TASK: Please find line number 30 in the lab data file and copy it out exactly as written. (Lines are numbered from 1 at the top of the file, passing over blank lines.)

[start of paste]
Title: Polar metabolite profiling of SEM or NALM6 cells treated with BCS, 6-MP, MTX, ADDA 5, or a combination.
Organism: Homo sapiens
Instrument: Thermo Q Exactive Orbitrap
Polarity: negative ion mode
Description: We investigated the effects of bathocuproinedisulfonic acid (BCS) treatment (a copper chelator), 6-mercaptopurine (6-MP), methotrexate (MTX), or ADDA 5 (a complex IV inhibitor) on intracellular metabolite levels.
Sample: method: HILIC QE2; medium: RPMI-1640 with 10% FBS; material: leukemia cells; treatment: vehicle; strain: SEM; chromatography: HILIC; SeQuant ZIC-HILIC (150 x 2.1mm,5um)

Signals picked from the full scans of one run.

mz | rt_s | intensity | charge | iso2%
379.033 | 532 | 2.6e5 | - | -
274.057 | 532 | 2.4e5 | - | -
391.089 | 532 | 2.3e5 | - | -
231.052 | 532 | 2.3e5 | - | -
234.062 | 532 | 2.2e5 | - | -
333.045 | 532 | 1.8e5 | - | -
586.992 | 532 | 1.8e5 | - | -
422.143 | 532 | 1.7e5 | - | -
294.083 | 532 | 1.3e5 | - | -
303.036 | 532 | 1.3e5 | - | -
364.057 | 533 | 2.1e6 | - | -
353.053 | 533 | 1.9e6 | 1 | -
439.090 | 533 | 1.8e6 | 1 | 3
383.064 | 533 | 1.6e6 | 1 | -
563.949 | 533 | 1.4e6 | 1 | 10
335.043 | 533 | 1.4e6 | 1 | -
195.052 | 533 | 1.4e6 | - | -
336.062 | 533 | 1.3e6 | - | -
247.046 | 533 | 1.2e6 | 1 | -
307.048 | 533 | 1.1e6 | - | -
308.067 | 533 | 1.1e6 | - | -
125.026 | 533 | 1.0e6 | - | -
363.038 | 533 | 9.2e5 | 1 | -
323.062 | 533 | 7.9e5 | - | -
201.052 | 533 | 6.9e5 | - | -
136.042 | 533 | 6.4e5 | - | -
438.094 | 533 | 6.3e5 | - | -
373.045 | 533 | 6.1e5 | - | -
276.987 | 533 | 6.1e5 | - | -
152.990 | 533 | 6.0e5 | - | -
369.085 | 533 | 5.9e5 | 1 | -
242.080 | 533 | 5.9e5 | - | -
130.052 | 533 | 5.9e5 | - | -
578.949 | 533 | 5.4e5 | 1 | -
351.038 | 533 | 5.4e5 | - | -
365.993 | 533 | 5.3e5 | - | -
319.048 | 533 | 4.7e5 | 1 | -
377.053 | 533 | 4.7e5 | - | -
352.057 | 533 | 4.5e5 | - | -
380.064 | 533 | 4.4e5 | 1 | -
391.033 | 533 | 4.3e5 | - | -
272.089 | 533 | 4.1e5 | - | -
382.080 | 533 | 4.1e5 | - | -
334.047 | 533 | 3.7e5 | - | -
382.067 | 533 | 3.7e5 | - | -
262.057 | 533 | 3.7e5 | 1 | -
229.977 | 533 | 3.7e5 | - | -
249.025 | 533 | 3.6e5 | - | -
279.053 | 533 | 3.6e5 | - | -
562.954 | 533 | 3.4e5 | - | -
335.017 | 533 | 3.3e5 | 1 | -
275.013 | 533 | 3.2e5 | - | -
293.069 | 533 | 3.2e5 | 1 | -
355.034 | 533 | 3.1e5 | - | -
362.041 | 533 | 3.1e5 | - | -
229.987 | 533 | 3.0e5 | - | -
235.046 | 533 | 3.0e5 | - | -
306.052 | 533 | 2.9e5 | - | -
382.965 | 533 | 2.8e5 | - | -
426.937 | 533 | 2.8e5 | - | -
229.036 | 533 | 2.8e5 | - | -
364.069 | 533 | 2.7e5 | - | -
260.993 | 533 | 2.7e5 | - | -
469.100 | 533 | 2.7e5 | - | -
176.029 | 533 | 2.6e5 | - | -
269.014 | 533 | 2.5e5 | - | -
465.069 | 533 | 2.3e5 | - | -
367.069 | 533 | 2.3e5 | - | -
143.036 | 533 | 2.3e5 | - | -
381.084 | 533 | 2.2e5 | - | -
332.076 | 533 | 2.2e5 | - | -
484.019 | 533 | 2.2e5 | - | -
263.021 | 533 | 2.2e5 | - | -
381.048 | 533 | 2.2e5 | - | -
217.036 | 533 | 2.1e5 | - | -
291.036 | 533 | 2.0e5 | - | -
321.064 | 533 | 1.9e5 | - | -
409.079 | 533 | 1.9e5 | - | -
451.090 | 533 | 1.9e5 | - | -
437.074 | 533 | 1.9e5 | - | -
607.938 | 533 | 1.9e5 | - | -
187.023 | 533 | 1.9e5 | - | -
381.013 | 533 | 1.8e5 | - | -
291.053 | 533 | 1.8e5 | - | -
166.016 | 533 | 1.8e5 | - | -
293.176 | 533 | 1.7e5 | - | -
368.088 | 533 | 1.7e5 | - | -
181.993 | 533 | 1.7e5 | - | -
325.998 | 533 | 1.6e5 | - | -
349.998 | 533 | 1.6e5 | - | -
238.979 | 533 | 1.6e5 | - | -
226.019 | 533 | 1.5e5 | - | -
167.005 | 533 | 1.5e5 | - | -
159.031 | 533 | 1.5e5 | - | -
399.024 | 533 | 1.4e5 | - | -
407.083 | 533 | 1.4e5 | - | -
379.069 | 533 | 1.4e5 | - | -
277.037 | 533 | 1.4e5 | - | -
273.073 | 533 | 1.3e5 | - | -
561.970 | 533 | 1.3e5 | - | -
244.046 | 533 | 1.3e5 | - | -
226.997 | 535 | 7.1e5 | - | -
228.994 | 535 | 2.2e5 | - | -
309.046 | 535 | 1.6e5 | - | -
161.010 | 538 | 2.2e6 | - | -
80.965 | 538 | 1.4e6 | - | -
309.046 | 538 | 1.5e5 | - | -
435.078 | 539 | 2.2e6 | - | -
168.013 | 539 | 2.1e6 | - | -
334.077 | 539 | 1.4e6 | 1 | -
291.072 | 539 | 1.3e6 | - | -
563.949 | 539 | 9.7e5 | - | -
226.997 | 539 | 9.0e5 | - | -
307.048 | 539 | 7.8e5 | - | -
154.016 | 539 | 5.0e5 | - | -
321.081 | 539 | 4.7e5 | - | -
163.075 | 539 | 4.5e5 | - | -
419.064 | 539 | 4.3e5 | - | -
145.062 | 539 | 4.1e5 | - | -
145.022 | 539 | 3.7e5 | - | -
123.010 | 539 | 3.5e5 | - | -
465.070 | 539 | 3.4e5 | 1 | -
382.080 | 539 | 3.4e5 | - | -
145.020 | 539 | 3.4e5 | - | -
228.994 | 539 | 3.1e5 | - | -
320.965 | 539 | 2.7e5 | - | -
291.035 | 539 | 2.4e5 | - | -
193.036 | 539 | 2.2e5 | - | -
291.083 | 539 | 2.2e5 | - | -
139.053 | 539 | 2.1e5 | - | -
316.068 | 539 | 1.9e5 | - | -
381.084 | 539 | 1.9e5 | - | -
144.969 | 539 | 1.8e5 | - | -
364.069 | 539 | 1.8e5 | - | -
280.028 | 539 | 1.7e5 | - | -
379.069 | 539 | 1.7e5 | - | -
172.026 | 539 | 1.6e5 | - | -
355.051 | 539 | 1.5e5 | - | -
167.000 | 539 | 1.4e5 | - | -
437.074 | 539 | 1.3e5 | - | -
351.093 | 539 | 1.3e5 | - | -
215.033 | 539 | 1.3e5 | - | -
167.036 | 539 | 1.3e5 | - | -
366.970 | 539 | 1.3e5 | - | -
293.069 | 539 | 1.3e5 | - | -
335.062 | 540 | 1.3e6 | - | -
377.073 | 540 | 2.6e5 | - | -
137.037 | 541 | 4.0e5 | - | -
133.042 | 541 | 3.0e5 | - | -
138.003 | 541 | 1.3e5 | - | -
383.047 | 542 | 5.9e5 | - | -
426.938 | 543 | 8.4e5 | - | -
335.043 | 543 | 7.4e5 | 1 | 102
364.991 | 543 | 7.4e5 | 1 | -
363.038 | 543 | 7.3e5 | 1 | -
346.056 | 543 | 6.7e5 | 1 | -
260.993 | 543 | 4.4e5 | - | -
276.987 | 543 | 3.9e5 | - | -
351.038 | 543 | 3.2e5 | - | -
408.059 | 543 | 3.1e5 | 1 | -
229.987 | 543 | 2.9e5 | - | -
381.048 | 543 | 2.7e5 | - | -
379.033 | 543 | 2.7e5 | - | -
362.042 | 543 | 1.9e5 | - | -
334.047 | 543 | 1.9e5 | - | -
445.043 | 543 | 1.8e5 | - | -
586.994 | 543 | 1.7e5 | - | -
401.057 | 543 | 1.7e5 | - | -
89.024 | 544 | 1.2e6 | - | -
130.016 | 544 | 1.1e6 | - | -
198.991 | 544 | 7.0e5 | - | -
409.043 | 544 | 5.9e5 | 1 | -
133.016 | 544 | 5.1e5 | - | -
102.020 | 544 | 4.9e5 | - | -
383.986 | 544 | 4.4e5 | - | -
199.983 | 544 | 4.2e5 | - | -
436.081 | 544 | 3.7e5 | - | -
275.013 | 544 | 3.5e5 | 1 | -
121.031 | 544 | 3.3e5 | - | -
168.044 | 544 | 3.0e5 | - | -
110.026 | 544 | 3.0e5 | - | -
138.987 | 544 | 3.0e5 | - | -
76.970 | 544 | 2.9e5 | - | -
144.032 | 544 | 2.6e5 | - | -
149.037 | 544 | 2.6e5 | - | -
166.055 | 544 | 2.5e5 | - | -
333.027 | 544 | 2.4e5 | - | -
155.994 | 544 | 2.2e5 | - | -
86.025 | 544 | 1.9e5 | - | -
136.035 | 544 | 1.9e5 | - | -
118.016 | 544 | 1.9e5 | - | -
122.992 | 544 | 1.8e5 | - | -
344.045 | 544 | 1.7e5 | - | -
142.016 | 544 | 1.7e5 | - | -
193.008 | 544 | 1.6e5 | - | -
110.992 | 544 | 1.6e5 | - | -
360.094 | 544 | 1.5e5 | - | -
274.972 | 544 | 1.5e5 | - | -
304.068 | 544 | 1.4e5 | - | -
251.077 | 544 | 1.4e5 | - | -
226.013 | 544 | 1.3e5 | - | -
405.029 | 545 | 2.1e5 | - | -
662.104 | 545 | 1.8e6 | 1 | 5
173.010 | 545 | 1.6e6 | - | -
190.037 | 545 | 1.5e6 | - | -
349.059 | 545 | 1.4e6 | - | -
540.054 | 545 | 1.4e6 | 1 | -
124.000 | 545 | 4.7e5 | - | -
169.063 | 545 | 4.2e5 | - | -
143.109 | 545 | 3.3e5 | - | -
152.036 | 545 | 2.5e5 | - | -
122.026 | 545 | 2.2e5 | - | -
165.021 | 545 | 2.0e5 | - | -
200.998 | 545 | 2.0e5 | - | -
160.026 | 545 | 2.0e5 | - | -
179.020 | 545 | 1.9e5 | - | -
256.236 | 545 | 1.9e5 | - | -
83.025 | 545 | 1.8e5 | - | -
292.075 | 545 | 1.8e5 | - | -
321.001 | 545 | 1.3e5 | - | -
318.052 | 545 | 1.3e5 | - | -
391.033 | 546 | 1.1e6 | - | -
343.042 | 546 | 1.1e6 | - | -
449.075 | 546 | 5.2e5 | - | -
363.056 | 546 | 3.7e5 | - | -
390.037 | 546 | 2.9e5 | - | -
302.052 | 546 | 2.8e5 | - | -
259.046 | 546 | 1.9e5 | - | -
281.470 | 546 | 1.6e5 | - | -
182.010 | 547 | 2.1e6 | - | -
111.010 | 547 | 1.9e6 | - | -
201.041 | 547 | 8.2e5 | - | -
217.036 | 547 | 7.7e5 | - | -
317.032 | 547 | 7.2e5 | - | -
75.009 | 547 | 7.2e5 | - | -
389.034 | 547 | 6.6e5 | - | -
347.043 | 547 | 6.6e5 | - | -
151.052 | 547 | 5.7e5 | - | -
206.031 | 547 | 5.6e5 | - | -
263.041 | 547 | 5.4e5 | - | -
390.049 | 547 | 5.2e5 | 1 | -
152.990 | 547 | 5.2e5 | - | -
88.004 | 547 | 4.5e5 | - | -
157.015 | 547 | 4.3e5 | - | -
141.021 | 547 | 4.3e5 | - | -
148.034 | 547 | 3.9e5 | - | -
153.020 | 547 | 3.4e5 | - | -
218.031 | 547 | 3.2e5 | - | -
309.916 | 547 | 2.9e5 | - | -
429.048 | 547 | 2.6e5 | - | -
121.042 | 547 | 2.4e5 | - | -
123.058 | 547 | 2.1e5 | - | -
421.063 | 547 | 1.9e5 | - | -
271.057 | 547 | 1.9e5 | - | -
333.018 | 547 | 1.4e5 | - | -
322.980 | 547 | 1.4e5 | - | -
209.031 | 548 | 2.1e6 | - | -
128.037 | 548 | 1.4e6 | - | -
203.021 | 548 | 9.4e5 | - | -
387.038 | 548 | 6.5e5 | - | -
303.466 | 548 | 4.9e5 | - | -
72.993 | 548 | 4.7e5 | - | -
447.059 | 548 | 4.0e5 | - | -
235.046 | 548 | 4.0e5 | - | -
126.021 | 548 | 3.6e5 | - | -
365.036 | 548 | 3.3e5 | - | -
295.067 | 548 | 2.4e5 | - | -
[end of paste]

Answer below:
125.026 | 533 | 1.0e6 | - | -